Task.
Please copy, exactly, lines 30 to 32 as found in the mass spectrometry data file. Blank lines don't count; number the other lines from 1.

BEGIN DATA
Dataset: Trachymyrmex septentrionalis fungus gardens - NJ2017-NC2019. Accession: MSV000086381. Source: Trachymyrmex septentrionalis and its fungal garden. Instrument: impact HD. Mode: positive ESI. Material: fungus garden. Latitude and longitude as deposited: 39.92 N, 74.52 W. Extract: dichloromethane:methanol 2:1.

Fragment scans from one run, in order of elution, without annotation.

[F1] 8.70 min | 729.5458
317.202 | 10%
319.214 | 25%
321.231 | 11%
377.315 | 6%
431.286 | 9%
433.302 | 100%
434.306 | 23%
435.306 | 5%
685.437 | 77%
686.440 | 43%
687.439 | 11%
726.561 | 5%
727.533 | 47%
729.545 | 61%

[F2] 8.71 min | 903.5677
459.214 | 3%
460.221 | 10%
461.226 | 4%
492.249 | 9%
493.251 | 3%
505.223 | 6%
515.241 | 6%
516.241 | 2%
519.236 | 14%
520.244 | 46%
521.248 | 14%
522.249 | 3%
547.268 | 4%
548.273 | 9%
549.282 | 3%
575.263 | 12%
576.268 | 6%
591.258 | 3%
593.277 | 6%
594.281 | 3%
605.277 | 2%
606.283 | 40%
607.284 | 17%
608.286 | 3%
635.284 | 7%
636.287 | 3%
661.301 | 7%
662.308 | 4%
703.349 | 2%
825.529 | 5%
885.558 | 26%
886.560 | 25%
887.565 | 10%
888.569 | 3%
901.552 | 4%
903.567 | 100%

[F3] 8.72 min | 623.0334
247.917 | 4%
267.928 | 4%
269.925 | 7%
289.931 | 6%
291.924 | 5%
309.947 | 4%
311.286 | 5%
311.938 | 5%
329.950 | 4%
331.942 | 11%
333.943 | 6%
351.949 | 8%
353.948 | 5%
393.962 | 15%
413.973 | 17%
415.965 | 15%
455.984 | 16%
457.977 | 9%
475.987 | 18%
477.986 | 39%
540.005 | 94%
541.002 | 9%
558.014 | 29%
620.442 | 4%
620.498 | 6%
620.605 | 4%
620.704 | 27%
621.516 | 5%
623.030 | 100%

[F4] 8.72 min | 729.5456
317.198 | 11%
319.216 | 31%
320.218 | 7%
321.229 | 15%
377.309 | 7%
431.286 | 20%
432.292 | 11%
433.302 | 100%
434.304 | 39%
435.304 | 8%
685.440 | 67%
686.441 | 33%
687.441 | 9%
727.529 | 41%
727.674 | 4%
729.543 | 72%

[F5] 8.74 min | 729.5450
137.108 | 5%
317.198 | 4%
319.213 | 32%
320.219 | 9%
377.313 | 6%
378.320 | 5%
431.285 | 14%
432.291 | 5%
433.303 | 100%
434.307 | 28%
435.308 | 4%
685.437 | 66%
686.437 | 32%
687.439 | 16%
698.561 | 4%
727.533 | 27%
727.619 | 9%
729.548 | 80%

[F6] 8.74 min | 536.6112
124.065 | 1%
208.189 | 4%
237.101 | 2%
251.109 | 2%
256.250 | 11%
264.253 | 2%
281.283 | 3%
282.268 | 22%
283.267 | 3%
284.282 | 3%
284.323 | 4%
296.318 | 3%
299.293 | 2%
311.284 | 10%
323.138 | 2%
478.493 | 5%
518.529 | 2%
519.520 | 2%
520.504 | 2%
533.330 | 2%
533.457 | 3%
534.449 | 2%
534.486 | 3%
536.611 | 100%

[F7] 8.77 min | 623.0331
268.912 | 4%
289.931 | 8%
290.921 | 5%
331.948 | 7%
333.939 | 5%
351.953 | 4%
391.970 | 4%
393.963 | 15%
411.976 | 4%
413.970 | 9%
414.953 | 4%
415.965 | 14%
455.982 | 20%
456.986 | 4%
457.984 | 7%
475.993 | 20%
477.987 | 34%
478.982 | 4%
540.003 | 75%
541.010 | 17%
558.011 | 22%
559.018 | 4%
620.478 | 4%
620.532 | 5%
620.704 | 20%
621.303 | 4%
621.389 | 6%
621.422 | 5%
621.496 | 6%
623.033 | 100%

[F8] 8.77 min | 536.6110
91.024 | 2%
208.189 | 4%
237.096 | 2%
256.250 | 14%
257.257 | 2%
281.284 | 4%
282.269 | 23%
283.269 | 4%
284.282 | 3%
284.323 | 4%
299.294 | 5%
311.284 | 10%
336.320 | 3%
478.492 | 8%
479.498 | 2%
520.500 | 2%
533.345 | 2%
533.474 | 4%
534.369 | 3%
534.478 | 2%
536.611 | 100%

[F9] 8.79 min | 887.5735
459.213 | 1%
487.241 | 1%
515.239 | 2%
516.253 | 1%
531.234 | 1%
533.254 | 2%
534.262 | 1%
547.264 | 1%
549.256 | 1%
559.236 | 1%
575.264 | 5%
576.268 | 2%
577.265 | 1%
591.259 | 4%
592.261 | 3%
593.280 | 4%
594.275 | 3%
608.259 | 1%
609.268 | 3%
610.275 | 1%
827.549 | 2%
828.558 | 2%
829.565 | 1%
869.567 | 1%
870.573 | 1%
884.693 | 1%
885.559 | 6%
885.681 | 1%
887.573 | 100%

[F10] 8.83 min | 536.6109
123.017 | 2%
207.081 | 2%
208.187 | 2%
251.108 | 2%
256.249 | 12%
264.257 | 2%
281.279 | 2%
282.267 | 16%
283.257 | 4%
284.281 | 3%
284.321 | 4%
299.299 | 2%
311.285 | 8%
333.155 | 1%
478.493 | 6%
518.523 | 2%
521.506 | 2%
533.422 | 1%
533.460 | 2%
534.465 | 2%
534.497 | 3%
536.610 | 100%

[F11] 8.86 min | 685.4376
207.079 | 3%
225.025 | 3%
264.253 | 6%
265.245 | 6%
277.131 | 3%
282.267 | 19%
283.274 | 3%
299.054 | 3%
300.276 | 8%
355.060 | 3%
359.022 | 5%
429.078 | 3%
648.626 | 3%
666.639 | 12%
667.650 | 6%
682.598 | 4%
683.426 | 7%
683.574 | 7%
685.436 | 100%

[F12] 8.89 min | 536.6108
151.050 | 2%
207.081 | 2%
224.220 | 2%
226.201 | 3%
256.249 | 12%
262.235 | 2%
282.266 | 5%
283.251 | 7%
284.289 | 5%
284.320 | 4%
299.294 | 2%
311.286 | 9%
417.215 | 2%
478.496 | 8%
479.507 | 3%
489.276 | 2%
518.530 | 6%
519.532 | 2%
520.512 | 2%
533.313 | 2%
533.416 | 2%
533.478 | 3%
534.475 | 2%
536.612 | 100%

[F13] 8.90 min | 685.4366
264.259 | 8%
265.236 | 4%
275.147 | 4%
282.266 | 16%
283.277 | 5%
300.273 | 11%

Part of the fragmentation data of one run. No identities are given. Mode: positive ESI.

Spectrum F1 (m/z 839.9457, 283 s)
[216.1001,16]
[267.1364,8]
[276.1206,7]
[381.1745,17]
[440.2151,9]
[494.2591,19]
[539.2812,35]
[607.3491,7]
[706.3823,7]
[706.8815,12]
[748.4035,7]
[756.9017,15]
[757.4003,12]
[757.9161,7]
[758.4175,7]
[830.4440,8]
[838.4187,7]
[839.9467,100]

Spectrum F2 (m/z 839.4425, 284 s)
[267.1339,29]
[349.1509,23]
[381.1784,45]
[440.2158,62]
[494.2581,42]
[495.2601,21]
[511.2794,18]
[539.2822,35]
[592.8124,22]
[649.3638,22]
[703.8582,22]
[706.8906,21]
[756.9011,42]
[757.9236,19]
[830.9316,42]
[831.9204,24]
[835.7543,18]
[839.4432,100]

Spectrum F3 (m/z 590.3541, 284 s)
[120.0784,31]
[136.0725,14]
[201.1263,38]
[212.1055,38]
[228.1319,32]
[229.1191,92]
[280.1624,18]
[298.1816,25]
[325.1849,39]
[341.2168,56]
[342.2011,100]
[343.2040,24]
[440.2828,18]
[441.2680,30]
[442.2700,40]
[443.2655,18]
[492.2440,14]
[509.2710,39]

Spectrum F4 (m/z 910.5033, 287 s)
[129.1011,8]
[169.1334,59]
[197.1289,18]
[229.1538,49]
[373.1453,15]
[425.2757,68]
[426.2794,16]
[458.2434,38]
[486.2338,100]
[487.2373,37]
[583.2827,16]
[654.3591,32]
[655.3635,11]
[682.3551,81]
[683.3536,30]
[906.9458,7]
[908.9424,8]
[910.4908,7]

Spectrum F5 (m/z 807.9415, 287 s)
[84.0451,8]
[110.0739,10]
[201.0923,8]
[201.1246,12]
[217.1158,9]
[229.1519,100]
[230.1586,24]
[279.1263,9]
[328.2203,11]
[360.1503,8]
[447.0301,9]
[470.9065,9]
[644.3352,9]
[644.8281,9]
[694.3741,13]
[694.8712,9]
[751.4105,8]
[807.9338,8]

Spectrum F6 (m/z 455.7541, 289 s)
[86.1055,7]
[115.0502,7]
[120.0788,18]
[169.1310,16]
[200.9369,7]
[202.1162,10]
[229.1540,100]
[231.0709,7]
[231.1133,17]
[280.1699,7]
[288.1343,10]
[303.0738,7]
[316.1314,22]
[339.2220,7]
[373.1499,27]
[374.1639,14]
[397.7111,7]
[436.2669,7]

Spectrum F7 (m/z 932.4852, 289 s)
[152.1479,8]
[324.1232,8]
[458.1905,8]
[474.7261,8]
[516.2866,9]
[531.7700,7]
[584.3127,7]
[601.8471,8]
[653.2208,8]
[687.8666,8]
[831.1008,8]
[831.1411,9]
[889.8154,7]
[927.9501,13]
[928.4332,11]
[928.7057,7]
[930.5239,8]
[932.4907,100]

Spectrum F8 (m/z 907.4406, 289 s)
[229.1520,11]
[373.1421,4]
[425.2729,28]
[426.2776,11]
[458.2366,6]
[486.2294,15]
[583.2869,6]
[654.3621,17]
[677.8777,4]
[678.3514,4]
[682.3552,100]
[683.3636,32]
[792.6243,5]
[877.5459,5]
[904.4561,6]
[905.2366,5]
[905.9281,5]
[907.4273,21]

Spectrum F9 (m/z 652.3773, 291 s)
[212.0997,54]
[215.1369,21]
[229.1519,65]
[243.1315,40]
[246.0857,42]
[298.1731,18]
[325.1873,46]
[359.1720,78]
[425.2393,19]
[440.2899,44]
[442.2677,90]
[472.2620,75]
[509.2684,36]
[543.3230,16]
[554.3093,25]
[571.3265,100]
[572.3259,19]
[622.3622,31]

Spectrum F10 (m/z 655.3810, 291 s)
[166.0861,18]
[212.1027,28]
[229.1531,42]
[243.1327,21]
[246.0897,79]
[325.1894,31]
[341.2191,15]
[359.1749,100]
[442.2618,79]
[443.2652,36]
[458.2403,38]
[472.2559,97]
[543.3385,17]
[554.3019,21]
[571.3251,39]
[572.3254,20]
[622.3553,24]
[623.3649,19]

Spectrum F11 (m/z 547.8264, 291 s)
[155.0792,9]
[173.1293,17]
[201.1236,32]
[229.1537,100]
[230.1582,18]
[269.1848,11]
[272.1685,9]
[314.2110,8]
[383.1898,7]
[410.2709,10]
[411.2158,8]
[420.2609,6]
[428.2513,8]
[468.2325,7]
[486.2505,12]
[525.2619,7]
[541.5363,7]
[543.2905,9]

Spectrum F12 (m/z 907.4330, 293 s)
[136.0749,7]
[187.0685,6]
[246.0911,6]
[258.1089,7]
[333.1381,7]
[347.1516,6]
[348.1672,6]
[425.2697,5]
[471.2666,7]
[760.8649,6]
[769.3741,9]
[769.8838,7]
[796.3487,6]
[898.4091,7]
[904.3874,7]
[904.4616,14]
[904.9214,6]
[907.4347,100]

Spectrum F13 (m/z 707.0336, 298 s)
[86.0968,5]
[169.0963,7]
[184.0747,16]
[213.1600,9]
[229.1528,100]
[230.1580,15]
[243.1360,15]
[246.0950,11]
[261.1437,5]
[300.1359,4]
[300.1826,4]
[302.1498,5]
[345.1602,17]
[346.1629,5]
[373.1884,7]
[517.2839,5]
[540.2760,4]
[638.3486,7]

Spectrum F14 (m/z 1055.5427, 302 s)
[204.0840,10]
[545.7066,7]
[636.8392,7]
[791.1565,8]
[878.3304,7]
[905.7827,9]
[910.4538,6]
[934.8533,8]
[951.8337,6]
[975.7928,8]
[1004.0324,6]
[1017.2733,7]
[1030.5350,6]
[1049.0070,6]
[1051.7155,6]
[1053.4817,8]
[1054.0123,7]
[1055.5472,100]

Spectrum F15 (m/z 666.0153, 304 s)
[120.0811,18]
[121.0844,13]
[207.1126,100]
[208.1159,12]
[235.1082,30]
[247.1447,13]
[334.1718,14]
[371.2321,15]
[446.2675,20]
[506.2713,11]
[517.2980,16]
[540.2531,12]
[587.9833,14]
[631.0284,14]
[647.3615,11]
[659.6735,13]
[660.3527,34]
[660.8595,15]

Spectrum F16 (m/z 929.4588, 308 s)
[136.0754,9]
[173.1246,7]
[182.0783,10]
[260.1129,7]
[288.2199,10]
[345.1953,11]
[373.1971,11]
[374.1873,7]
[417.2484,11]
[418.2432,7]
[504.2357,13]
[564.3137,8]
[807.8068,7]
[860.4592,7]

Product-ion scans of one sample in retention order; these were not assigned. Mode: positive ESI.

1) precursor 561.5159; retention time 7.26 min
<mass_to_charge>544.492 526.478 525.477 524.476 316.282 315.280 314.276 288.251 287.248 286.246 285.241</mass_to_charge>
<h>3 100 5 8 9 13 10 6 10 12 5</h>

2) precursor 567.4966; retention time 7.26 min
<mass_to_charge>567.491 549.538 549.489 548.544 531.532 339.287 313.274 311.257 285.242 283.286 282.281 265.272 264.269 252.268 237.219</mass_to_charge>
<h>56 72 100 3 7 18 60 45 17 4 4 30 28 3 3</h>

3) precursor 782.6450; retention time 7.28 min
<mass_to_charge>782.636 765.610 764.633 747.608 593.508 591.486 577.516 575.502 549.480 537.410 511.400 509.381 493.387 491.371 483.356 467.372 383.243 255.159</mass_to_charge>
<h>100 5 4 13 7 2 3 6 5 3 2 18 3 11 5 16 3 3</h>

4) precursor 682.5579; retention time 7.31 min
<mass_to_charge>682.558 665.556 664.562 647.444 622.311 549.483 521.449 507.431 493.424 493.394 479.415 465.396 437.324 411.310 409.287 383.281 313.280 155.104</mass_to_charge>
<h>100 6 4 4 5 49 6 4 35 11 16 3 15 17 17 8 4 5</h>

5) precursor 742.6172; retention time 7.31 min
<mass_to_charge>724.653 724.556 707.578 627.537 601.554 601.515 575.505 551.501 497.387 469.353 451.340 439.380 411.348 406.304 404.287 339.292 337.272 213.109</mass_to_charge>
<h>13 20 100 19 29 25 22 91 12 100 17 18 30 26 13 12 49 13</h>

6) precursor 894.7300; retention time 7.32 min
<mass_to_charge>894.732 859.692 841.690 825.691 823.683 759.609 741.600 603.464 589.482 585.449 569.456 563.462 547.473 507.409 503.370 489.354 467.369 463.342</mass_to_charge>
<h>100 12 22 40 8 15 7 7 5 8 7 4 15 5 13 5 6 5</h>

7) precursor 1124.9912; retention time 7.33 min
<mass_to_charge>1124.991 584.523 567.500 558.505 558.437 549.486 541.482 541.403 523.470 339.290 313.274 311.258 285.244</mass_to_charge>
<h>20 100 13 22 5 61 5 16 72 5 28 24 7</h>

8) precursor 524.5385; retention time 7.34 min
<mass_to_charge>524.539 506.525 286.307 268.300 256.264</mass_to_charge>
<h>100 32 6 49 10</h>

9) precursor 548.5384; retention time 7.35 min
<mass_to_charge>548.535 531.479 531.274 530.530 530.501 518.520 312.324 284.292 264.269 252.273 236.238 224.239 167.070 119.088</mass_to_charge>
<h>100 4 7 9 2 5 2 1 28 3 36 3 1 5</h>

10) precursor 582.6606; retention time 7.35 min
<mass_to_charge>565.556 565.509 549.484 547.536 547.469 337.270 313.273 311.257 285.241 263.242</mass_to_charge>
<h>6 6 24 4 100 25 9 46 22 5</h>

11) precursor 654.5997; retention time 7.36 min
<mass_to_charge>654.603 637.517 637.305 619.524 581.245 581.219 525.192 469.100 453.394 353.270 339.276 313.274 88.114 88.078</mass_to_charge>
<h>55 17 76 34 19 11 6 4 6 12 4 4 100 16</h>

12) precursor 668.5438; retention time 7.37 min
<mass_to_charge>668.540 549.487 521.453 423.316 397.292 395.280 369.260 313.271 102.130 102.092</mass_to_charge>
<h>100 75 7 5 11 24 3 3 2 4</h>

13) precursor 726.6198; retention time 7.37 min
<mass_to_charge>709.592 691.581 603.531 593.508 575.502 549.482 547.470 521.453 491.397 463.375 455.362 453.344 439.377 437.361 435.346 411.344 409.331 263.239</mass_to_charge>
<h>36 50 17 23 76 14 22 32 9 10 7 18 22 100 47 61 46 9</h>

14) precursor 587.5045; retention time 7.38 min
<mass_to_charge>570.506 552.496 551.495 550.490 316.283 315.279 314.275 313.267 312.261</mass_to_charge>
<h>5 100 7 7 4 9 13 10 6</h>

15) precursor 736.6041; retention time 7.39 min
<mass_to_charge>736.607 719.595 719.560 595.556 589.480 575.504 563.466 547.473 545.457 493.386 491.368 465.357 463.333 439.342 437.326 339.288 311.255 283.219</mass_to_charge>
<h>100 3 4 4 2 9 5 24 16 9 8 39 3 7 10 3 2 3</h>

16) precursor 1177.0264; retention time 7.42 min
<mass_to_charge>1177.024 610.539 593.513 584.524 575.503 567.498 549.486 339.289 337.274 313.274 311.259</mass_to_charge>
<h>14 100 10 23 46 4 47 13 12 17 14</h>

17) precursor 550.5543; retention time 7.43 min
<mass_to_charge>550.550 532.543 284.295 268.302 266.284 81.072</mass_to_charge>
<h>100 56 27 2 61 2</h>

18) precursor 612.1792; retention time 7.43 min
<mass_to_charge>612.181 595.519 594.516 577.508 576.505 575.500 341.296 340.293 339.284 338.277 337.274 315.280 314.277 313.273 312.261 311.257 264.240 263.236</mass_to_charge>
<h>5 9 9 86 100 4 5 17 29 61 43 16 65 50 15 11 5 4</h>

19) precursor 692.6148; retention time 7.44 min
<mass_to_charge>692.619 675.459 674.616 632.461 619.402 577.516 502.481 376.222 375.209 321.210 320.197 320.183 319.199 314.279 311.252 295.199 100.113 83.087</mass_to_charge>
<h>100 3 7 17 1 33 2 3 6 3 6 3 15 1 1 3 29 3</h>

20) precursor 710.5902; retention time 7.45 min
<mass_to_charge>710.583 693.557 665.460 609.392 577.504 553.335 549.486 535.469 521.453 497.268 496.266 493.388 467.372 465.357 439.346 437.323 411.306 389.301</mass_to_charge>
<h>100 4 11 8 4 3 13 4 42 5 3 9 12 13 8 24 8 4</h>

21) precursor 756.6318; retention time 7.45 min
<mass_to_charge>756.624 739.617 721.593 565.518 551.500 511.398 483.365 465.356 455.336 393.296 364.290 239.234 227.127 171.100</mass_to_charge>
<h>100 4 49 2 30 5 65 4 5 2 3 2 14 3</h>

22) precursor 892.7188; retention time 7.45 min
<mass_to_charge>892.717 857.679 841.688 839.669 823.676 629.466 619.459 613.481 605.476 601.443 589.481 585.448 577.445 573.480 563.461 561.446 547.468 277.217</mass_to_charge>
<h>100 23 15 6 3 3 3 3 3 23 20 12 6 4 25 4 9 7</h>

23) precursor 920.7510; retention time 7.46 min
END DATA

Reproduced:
522.249 | 3%
547.268 | 4%
548.273 | 9%